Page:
Real Personal Income for States and Metropolitan Areas, 2008-2012
Today, the U.S. Bureau of Economic Analysis released real, price-adjusted estimates of personal income for states and metropolitan areas for 2008-2012.
"For the first time, Americans looking to move or take a job anywhere in the country can compare inflation-adjusted incomes across states and metropolitan areas to better understand how their personal income may be affected by a job change or move. Businesses considering relocating or establishing new plants also now have a comprehensive and consistent measure of differences in the cost of living and the purchasing power of consumers nationwide. The Commerce Department’s 'Open for Business Agenda' prioritizes making our data more accessible and understandable so that it can continue powering both small and large businesses nationwide," said U.S. Secretary of Commerce Penny Pritzker.
The price-adjustments are based on regional price parities (RPPs) and on BEA’s national Personal Consumption Expenditure (PCE) price index. The RPPs measure geographic differences in the price levels of consumption goods and services relative to the national average, and the PCE price index measures national price changes over time (see Technical Note). Using the RPPs in combination with the PCE price index allows for comparisons of the purchasing power of personal income across regions and over time. These estimates are being released for the first time as official statistics1.
Real Personal Income for States and Metropolitan Areas
Real personal income across all regions rose by an average of 2.3% in 2012. This growth rate reflects the year-over-year change in nominal personal income across all regions adjusted by the change in the national PCE price index. On a nominal basis, personal income across all regions grew an average of 4.2% in 2012. In 2012, the U.S. PCE price index grew 1.8%.
Growth in real state personal income from 2011 to 2012 ranged from a decline of 1.2% in South Dakota to an increase of 15.1% in North Dakota. These growth rates reflect the year-over-year change in the state’s nominal personal income, the change in the national PCE price index, and the change in the regional price parity for that state. After North Dakota, the states with the largest growth rates were Montana (3.7%), Indiana (3.7%), California (3.4%), and Mississippi (3.4%). South Dakota was the only state with a decline in real personal income. The states with the smallest growth rates were Maine (0.3%), Alaska (0.7%), and Alabama (0.8%). The District of Columbia’s growth rate was 0.4%. States with growth rates close to the national average were Delaware (2.4%), Georgia (2.2%), Illinois (2.4%), Minnesota (2.2%), and Oregon (2.4%).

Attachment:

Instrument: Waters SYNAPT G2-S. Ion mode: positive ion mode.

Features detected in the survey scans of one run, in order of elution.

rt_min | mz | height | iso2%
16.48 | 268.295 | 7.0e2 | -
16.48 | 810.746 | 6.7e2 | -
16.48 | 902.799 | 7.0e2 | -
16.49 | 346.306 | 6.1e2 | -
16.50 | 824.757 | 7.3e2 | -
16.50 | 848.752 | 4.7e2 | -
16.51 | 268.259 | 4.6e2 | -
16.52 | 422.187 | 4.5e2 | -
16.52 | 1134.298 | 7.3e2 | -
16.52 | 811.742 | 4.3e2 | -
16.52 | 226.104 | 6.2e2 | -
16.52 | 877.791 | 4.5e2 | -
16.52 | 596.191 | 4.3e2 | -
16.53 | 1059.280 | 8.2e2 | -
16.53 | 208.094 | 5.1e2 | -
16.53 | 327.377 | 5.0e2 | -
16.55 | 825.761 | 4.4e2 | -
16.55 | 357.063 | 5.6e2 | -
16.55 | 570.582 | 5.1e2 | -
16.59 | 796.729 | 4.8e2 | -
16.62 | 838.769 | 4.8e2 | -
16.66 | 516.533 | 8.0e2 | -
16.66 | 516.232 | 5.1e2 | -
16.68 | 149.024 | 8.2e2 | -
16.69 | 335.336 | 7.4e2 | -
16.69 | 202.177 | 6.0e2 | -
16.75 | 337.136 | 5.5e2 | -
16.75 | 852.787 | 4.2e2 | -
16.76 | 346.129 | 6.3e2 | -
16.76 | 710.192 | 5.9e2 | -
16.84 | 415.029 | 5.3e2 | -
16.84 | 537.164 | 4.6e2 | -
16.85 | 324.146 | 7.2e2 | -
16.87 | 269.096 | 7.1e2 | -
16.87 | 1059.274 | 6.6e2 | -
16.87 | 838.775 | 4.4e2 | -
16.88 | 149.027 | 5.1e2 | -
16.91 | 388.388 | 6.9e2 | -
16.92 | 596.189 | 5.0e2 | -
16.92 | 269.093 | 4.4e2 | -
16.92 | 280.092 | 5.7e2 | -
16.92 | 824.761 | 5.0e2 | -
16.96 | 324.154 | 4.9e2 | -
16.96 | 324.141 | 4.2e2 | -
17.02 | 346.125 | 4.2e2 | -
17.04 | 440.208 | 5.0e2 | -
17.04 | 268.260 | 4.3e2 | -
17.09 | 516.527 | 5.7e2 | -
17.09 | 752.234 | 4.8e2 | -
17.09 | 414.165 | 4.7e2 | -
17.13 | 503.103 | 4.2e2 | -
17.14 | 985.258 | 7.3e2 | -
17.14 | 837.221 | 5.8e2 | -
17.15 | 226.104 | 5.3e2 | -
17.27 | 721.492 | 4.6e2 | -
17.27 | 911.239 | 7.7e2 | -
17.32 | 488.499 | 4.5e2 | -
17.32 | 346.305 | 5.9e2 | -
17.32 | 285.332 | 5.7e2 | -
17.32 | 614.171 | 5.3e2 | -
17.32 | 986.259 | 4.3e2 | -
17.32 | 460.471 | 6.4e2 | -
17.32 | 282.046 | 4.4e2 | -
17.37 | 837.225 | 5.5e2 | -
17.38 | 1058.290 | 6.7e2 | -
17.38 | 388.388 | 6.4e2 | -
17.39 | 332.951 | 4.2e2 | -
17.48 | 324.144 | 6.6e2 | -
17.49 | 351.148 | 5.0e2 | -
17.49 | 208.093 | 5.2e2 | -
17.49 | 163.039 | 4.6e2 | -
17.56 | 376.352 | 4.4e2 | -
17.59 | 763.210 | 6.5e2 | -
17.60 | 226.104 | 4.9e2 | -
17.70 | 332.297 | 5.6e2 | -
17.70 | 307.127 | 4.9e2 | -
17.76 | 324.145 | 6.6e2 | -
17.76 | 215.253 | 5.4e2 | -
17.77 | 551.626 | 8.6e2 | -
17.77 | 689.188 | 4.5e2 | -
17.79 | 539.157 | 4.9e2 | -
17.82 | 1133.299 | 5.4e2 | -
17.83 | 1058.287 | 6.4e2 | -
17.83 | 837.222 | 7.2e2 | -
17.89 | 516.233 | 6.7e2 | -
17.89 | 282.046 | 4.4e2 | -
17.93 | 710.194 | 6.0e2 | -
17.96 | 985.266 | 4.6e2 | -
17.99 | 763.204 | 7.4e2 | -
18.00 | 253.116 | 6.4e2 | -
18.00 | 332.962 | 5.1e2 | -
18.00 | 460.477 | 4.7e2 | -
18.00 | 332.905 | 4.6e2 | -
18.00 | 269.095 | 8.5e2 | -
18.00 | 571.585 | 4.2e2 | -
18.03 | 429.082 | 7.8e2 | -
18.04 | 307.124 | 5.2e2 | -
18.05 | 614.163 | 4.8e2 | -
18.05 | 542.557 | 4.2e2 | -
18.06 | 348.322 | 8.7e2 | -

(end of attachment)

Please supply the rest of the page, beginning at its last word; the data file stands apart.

Growth in real metropolitan area personal income from 2011 to 2012 ranged from a decline of 3.8% in Kennewick-Richland, WA to an increase of 10.2% in Odessa, TX. After Odessa, TX, the metropolitan areas with the largest growth rates were Midland, TX (9.6%), Greenville, NC (9.0%), Jackson, TN (8.1%), and Columbus, IN (7.6%). After Kennewick-Richland, WA, the metropolitan areas with the largest declines were Watertown-Fort Drum, NY (-2.5%), State College, PA (-2.4%), Hanford-Corcoran, CA (-2.3%), and Sierra Vista-Douglas, AZ (-1.7%).
Regional Price Parities
Regional Price Parities (RPPs) measure the differences in the price levels of goods and services across states and metropolitan areas for a given year. RPPs are expressed as a percentage of the overall national price level for each year, which is equal to 100.0.
In 2012, the District of Columbia’s RPP (118.2) was higher than that of any state. The states with the highest RPPs were Hawaii (117.2), New York (115.4), New Jersey (114.1), and California (112.9). Mississippi (86.4), Arkansas (87.6), Alabama (88.1), Missouri (88.1), and South Dakota (88.2) had the lowest RPPs among the States. States with high (low) RPPs typically have relatively high (low) price levels for rents. States with RPPs closest to the national average price level were Florida (98.8), Oregon (98.8), Illinois (100.6), and Vermont (100.9).